- QUEBEC -- Quebec researchers
have created a new lens they say could revolutionize photography by allowing
the smallest cameras to take crystal-clear zoom photos.
- The new lens, one-fifth as thick as a sheet of paper,
can zoom and focus with no moving parts, potentially eliminating the distortion
caused by digital zoom and the bulky glass of conventional optical lens.
- Tigran Galstian, an engineer and physicist at Laval University
who has patented the new lens, says his invention could drastically improve
the blurry photos taken by small cameras.
- Dr. Galstian said the lens would work in cellphone cameras
that take notoriously poor quality images.
- "We have found an elegant and simple solution,"
said Dr. Galstian, who is now looking for an industrial partner to help
build a prototype and overcome remaining technical hurdles.
- "Right now we're guessing what industry needs and
we'd love to work with them on what they really want."
- Fred Greenslade, a sports and wildlife photographer in
Portage la Prairie, Man., is intrigued by the invention.
- Like most professional photographers, Mr. Greenslade
carries several heavy lens on most assignments and must switch constantly
for different conditions.
- "It sounds like something a photographer would dream
up," said Mr. Greenslade.
- "I'll believe it when I see it but it sounds great.
I guess I'd have a few questions. Is it going to work? How fast will it
be? What's the quality going to be?
- "But it sounds, in theory, like the best thing to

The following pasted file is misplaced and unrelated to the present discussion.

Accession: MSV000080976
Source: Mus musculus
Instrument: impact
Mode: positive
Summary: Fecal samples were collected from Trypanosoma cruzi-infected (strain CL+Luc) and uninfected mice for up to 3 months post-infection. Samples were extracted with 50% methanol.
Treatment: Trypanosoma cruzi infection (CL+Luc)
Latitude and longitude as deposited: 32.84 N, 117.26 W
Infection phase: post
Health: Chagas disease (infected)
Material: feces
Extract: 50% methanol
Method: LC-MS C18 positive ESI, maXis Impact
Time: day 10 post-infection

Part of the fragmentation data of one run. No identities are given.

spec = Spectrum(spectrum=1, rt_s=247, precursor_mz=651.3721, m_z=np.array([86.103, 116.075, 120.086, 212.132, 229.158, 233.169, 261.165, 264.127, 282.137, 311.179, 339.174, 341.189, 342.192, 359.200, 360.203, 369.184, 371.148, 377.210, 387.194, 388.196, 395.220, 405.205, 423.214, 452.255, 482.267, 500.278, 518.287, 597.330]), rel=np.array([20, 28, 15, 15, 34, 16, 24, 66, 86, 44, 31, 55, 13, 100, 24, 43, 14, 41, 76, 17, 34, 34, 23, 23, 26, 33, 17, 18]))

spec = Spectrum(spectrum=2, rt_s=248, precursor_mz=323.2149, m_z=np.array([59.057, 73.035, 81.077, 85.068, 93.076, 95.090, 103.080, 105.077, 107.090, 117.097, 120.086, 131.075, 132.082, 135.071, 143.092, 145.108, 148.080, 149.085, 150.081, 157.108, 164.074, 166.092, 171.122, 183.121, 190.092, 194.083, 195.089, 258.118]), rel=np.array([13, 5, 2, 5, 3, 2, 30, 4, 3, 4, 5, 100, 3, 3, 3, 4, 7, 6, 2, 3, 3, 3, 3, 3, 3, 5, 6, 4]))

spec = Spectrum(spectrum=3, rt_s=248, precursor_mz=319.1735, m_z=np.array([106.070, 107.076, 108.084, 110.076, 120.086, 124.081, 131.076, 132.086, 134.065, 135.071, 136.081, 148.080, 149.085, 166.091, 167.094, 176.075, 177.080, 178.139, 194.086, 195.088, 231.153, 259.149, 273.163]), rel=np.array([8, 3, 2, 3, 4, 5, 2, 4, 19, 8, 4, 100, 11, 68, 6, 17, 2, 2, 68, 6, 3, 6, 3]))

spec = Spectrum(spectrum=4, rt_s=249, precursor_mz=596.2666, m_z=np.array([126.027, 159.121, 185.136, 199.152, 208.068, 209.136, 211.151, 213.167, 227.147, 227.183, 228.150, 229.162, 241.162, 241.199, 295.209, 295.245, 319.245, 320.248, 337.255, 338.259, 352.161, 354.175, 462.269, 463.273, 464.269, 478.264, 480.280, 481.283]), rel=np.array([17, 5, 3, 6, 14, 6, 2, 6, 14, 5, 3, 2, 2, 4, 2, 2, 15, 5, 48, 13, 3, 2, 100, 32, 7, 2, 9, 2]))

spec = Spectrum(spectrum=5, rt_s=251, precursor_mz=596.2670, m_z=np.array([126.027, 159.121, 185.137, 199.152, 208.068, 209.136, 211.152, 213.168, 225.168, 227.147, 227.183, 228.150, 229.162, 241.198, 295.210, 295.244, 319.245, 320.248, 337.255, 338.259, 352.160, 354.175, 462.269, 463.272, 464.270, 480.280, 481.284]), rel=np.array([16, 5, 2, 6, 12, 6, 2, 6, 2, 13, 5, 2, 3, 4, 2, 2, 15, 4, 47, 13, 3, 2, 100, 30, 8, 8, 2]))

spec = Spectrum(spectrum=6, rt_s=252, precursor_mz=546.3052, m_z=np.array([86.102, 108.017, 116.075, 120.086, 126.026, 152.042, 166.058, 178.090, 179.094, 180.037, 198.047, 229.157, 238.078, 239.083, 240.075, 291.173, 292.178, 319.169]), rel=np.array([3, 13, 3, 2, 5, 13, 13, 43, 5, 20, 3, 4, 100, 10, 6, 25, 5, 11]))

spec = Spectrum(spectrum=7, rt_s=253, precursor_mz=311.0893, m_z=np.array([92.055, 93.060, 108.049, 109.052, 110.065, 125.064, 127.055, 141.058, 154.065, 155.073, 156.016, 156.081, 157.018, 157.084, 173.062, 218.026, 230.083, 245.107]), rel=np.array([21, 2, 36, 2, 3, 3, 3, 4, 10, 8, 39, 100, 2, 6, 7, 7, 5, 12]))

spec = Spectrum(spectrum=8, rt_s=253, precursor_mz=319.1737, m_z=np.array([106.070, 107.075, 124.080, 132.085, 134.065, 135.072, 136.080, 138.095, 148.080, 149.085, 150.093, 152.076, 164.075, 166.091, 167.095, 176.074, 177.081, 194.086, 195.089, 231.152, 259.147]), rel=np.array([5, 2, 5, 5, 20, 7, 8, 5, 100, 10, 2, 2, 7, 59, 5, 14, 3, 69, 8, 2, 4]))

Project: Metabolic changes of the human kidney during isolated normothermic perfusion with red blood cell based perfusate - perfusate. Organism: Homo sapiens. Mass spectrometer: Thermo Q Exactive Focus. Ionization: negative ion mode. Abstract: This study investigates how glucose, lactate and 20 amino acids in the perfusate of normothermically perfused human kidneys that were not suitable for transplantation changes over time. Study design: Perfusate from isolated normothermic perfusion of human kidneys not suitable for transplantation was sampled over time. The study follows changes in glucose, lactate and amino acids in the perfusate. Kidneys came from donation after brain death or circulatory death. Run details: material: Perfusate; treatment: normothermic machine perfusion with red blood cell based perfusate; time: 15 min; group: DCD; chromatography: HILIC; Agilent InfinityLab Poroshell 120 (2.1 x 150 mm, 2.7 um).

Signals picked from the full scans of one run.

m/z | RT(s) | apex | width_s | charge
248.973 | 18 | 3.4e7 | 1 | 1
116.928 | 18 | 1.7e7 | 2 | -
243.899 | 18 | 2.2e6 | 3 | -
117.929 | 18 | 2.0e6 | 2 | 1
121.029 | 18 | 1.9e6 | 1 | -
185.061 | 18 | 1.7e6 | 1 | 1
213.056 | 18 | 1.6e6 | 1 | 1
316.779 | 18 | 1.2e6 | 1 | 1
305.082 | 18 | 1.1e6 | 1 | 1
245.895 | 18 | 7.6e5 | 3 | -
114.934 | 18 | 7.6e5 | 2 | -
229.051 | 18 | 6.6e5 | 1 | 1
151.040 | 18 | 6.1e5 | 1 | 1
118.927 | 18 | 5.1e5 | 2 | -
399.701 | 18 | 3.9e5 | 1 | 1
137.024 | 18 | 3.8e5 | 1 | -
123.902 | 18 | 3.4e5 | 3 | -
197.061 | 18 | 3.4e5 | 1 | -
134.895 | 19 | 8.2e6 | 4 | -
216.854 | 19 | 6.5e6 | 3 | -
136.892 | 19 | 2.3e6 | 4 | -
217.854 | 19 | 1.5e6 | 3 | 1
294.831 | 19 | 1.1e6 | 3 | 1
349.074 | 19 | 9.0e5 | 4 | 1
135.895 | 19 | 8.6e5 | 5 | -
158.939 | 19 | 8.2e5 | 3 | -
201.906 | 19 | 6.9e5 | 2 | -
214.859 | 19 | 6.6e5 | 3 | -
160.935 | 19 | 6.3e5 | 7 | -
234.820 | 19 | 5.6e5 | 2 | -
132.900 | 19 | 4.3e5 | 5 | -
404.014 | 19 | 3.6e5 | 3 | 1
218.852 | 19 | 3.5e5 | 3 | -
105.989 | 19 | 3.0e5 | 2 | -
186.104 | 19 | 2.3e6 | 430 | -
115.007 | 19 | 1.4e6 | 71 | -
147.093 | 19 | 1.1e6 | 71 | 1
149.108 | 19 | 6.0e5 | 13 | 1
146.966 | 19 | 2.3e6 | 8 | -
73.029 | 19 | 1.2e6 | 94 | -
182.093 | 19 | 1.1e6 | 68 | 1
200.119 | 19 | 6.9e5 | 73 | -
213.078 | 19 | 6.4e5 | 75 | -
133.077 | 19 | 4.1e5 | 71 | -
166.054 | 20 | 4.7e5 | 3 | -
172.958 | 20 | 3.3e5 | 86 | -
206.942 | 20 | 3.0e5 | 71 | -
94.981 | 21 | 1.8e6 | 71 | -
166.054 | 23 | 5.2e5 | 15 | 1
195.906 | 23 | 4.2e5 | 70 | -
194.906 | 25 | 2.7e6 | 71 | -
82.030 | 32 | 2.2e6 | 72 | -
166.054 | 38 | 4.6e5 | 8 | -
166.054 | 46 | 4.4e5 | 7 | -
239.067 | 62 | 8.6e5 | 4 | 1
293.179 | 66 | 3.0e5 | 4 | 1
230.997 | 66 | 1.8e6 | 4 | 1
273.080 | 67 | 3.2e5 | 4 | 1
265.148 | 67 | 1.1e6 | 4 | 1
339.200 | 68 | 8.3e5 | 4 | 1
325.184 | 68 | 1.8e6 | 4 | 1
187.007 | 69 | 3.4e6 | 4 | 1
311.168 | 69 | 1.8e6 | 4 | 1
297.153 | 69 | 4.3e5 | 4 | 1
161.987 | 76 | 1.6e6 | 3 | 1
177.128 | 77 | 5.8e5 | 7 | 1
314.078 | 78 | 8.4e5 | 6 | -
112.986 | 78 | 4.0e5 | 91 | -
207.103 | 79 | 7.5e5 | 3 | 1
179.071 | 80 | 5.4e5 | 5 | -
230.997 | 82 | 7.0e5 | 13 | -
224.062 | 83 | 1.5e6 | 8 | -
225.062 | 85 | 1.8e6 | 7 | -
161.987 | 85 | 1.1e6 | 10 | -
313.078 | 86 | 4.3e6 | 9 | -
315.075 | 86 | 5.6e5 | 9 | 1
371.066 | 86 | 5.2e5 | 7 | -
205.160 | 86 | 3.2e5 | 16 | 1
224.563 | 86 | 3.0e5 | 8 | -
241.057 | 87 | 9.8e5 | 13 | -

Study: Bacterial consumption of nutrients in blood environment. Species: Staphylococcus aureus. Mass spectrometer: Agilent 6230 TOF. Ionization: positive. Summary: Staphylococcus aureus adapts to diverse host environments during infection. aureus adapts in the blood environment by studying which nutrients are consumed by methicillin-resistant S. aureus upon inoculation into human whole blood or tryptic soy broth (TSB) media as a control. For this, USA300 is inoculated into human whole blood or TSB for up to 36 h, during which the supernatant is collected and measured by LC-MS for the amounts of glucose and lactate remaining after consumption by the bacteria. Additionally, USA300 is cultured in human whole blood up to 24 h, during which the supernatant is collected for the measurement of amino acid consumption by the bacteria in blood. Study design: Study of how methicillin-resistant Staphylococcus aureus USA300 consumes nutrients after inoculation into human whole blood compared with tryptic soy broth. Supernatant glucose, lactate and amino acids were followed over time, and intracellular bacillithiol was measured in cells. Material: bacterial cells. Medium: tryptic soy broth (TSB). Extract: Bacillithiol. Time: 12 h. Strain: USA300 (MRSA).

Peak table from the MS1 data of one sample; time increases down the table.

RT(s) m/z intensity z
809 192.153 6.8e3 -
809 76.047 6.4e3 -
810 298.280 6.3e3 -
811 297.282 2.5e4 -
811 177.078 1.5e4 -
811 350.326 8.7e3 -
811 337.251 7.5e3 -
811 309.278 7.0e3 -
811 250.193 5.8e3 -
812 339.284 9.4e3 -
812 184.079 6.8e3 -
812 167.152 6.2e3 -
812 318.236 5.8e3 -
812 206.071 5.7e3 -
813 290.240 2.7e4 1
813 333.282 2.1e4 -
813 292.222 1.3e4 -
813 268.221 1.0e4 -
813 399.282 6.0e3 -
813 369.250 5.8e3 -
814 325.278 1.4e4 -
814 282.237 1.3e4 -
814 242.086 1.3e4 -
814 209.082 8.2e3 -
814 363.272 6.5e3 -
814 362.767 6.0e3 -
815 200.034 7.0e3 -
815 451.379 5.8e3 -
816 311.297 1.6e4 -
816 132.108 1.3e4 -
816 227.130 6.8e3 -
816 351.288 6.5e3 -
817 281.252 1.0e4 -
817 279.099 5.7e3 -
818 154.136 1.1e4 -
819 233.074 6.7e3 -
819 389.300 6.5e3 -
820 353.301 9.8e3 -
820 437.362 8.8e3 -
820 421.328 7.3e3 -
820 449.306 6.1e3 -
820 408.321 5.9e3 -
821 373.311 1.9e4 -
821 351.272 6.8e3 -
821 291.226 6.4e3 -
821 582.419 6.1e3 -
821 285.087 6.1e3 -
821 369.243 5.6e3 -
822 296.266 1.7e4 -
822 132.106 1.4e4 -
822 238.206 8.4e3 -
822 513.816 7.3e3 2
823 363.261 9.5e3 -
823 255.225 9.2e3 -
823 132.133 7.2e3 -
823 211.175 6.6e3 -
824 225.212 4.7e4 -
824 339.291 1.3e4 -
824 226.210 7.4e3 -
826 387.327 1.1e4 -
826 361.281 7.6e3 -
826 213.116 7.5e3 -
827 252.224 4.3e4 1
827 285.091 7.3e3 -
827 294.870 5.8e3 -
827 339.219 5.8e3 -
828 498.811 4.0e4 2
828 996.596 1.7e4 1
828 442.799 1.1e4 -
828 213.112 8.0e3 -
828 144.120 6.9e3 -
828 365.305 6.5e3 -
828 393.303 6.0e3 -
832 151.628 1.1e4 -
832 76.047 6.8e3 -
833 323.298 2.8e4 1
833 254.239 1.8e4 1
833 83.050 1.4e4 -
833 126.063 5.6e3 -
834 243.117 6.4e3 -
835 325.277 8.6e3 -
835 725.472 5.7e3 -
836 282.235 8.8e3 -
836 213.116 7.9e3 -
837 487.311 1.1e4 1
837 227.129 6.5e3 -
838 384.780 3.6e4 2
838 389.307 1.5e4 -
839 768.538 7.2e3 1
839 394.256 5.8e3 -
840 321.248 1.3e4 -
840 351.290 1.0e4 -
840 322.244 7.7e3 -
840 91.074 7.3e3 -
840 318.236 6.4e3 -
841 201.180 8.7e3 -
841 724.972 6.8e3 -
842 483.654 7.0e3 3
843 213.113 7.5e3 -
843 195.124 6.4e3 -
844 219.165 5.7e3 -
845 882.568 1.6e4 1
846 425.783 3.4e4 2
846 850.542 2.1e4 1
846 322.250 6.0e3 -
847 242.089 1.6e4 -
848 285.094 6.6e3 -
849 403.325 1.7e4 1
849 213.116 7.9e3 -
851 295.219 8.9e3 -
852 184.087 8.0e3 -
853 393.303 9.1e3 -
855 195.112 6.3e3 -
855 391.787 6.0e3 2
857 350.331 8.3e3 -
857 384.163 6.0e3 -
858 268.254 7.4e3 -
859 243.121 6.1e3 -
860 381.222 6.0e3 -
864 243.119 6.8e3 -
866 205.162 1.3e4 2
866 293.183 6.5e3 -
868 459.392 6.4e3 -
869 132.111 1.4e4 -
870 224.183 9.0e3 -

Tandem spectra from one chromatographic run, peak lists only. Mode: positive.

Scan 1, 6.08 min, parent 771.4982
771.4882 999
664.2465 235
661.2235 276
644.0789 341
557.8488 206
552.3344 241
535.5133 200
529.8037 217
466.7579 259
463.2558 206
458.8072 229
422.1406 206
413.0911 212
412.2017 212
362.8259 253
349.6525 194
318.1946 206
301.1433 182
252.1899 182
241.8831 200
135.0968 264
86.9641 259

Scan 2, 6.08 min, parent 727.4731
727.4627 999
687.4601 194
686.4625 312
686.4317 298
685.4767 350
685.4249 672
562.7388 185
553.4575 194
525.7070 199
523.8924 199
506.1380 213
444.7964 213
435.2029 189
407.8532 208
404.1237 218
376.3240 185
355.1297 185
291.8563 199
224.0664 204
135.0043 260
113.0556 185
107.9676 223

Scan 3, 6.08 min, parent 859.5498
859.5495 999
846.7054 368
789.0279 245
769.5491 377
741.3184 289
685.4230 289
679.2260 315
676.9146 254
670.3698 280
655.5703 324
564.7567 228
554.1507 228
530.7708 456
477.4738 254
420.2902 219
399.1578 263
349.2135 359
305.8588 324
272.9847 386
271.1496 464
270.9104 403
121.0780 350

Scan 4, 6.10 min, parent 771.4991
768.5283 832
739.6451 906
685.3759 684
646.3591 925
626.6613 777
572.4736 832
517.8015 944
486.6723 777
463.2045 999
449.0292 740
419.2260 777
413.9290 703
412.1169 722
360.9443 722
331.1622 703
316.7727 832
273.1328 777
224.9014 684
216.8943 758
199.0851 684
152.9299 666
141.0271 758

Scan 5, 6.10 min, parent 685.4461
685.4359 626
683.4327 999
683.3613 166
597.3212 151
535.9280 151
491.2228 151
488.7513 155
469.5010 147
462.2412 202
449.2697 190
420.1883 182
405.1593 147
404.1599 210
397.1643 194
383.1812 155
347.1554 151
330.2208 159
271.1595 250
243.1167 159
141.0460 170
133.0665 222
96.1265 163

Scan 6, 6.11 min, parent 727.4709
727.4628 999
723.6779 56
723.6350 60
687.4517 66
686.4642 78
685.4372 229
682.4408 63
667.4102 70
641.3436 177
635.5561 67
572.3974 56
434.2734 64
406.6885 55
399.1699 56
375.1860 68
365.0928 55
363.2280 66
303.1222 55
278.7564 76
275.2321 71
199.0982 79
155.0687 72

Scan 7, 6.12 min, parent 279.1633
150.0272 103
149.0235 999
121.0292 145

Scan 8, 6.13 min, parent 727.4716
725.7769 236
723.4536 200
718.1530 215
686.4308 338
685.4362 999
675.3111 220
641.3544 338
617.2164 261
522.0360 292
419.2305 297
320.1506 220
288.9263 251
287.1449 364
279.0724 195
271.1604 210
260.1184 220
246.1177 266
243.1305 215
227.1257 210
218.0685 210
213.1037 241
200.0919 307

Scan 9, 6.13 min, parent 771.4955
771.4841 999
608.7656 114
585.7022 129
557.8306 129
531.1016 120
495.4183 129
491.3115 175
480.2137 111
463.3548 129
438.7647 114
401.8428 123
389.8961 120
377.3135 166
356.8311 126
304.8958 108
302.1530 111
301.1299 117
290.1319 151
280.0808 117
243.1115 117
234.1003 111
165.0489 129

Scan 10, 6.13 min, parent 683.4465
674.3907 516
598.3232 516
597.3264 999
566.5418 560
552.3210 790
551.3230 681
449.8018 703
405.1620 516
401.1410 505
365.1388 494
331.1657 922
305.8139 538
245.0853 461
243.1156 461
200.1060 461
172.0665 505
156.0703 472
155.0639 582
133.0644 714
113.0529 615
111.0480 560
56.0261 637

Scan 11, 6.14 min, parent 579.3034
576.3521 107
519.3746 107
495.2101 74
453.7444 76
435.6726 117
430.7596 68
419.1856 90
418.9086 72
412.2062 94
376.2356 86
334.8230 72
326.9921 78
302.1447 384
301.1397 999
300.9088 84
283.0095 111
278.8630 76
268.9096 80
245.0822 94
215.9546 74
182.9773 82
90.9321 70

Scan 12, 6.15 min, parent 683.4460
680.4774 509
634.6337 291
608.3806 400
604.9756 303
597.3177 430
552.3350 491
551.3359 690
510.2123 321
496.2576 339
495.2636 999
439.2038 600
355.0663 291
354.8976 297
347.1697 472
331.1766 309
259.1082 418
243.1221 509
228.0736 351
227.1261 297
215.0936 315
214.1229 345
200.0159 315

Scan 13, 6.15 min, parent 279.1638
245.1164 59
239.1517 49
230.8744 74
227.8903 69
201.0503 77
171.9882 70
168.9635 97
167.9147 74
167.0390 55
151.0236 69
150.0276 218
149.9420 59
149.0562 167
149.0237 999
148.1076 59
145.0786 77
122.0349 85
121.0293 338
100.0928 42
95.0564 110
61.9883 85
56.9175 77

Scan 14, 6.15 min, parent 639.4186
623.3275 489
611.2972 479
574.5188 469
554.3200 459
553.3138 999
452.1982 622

- Dr. Galstian's lens adds a light-sensitive compound to
a thin sheet of liquid crystals, eliminating the need for the finely ground
glass of conventional photographic equipment.
- When the sheet is zapped with a laser beam, the centre
becomes denser than the edges of the lens.
- Small jolts of electricity change the material in the
lens to bend light and adjust focus and zoom.
- Conventional photographic lens move two pieces of curved
glass to zoom or focus, requiring bulky lens for top quality close-ups.
- Many small digital cameras zoom with computer processors,
losing a lot of picture quality in the process.
- Dr. Galstian and associate Vladimir Presnyakov published
their research in the current edition of the Journal of Applied Physics.
- The lens could eventually be adapted for super-lightweight
eyeglasses that could be adjusted for focal length, eliminating the need
for bi-focals, Dr. Galstian said.
- "In the short-term, we are focusing on cellphones
but in the long term we think there could be many uses," Dr. Galstian
- Dr. Galstian said researchers in France are working on
a "competing technology" that uses electricity and a liquid droplet.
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